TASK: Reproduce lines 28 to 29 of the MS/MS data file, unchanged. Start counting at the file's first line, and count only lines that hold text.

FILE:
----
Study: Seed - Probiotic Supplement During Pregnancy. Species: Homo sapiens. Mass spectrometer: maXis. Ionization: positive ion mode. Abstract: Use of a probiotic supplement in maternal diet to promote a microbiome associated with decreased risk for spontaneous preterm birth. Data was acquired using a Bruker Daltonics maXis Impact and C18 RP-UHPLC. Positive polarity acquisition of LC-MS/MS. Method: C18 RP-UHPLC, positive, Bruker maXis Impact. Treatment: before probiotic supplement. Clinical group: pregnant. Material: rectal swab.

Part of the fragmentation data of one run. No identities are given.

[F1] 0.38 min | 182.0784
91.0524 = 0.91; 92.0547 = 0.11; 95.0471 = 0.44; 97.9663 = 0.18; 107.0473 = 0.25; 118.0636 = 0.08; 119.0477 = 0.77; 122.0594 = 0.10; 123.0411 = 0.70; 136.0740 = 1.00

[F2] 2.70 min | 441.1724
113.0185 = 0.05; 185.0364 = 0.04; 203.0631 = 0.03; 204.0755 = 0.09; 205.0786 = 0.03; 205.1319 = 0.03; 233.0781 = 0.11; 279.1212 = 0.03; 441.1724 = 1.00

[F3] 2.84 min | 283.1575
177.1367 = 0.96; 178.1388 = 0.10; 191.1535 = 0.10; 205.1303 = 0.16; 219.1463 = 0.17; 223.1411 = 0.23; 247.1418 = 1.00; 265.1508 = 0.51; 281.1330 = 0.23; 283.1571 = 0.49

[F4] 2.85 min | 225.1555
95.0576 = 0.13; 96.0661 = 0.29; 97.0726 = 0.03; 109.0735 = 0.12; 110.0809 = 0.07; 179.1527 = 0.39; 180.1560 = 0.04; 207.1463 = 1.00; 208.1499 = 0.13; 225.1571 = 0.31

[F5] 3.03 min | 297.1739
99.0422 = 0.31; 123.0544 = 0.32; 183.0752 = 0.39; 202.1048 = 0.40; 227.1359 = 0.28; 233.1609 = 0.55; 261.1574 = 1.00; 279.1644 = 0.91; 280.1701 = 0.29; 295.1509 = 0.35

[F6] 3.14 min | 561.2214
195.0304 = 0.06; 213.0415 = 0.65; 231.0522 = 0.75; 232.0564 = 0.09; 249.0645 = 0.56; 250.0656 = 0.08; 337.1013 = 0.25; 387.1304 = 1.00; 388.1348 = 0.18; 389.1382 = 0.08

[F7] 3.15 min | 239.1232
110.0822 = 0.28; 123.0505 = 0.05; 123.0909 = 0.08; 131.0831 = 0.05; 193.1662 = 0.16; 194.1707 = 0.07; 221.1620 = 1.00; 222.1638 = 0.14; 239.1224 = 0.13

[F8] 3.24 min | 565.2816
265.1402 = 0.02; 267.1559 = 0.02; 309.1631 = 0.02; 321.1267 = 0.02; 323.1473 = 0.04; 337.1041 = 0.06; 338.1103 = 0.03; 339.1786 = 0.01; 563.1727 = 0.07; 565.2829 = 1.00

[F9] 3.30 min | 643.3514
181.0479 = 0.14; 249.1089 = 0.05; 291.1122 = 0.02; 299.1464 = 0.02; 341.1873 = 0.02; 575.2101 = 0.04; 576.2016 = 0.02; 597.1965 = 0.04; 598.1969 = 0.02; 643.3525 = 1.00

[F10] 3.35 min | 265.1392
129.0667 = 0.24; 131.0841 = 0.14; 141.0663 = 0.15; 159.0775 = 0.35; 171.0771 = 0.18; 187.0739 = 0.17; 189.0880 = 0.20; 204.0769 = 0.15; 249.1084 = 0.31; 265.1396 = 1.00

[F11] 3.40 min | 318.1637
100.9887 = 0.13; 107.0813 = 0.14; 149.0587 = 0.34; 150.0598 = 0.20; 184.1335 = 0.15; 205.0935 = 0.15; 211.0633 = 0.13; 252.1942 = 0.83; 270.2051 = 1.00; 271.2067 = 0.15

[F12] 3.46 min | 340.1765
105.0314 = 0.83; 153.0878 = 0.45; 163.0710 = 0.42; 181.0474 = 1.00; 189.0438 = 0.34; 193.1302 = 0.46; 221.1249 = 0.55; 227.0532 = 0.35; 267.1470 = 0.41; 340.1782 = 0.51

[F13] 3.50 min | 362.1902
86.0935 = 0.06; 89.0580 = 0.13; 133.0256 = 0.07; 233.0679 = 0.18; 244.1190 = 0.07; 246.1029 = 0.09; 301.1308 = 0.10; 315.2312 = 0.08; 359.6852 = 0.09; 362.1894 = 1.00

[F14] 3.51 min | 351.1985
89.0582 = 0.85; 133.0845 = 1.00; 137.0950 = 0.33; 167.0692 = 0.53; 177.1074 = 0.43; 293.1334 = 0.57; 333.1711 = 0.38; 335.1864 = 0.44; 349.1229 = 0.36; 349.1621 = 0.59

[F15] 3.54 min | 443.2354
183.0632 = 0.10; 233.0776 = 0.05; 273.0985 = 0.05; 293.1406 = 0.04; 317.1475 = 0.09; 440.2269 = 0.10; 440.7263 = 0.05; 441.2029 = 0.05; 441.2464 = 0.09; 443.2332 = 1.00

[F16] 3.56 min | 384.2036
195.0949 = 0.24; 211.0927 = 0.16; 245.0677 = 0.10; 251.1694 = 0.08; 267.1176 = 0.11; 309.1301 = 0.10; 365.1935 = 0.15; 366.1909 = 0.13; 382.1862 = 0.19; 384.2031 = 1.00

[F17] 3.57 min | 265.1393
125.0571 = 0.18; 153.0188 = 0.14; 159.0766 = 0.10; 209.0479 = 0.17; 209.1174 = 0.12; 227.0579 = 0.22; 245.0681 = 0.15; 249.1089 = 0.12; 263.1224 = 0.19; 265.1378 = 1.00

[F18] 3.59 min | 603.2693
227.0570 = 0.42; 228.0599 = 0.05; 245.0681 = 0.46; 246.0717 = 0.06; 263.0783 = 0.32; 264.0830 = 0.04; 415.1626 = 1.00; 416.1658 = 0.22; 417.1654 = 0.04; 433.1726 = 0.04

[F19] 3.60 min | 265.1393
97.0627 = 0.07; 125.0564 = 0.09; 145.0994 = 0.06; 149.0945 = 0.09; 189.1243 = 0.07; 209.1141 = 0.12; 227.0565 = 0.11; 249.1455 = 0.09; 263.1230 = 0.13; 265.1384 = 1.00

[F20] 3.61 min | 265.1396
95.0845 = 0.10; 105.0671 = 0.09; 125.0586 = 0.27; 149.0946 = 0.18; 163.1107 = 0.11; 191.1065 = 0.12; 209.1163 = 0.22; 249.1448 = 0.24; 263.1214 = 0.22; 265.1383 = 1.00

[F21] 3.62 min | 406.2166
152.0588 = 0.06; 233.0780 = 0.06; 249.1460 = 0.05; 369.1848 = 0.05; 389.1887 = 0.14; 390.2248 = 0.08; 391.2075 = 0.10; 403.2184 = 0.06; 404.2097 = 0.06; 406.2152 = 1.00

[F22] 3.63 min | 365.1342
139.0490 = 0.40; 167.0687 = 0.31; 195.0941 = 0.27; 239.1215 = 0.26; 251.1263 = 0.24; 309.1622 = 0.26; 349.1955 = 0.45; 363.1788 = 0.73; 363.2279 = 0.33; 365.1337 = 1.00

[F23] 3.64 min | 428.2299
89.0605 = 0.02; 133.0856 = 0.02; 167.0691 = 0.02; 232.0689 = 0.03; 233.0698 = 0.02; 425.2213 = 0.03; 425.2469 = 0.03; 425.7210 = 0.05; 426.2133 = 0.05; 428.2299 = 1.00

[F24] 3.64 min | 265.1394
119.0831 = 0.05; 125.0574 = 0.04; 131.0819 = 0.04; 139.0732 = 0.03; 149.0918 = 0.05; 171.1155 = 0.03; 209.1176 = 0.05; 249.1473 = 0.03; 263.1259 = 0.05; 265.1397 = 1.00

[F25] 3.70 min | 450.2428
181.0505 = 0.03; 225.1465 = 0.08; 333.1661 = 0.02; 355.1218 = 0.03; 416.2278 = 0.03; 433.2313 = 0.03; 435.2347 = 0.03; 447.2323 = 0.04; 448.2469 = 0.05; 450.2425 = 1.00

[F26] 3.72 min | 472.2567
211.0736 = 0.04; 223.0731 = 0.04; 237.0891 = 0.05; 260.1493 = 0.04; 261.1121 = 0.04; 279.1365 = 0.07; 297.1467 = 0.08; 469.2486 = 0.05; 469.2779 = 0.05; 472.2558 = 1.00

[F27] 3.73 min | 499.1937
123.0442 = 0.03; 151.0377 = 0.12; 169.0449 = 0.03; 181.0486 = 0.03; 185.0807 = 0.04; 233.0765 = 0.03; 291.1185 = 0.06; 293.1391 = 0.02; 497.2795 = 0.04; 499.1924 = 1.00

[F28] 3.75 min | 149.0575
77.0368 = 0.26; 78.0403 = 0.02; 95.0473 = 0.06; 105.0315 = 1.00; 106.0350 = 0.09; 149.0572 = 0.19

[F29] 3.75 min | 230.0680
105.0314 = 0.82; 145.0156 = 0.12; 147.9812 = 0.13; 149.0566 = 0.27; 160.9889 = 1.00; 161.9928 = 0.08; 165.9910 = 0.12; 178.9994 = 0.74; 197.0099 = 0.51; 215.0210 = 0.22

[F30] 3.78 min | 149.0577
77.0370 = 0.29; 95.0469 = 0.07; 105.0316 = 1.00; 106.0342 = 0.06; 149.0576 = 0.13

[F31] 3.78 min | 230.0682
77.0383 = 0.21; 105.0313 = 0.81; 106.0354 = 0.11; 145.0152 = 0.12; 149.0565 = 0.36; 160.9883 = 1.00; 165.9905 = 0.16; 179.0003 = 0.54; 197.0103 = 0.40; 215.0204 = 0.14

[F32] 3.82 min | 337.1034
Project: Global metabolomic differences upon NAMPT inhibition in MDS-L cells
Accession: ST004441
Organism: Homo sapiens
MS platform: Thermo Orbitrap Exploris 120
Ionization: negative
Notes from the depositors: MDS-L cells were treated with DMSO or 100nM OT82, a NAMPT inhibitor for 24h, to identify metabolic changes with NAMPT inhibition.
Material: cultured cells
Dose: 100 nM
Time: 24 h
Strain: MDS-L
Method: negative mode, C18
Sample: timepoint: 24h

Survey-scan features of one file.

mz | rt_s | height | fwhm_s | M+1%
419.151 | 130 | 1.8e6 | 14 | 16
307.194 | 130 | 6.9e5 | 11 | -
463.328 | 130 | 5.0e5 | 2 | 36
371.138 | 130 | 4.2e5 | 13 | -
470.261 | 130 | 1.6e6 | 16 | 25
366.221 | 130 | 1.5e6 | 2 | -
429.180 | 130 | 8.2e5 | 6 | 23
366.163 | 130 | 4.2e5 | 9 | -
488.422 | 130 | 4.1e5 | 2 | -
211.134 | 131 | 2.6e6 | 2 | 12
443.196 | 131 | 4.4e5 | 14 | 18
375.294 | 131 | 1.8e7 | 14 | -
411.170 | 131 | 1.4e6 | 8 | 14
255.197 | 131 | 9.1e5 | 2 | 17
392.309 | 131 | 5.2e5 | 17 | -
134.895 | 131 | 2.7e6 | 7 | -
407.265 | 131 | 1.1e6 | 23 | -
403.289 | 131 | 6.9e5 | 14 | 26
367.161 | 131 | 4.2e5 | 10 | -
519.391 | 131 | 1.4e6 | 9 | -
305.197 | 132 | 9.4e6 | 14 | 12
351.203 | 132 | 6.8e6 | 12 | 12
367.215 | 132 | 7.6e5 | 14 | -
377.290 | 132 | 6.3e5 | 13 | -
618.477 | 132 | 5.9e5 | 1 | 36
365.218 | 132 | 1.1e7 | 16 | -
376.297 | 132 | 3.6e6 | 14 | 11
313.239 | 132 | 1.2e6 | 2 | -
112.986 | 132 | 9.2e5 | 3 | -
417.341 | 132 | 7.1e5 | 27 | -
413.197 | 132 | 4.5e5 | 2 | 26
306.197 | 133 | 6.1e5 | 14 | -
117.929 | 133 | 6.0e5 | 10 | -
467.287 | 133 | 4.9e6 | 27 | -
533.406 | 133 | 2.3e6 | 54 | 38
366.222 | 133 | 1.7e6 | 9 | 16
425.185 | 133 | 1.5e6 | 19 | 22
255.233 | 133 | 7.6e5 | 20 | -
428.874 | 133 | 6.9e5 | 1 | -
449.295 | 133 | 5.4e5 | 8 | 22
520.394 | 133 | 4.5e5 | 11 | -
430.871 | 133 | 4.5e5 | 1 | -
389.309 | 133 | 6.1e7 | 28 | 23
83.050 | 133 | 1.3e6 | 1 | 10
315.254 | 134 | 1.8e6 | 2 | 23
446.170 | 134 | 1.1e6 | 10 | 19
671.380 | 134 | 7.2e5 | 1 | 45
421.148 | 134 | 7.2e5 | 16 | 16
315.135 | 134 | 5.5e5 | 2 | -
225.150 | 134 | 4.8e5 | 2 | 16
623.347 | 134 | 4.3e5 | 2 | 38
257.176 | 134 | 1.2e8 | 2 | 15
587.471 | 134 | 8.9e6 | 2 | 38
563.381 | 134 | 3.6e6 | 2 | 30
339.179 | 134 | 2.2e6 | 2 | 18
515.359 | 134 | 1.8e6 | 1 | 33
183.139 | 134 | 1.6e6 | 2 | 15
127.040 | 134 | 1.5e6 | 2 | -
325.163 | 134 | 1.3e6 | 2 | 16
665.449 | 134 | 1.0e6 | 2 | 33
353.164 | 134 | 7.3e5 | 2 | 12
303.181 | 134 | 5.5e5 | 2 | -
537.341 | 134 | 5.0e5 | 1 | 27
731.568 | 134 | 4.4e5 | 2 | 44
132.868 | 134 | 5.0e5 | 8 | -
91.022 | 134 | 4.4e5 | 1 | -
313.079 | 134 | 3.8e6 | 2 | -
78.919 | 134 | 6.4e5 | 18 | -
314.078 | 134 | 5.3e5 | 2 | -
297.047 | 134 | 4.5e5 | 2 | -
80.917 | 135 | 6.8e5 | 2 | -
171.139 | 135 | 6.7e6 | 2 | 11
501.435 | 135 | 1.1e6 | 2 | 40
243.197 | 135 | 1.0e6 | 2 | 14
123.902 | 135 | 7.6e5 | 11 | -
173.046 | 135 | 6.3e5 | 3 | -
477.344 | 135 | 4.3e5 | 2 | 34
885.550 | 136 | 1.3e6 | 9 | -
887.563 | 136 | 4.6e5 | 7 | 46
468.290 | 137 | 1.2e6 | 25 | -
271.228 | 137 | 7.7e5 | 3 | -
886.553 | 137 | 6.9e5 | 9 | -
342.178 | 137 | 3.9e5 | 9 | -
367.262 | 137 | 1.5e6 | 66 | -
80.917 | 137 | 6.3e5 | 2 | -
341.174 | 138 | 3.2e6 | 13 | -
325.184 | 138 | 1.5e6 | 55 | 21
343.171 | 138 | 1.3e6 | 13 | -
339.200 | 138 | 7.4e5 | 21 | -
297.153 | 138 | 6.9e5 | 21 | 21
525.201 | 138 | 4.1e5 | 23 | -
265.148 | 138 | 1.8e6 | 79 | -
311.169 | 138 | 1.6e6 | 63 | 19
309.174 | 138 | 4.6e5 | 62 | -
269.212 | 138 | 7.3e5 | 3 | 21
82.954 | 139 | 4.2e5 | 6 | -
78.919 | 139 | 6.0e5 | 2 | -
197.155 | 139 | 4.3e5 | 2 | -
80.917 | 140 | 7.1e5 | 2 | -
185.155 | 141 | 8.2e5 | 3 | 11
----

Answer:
86.0935 = 0.06; 89.0580 = 0.13; 133.0256 = 0.07; 233.0679 = 0.18; 244.1190 = 0.07; 246.1029 = 0.09; 301.1308 = 0.10; 315.2312 = 0.08; 359.6852 = 0.09; 362.1894 = 1.00

[F14] 3.51 min | 351.1985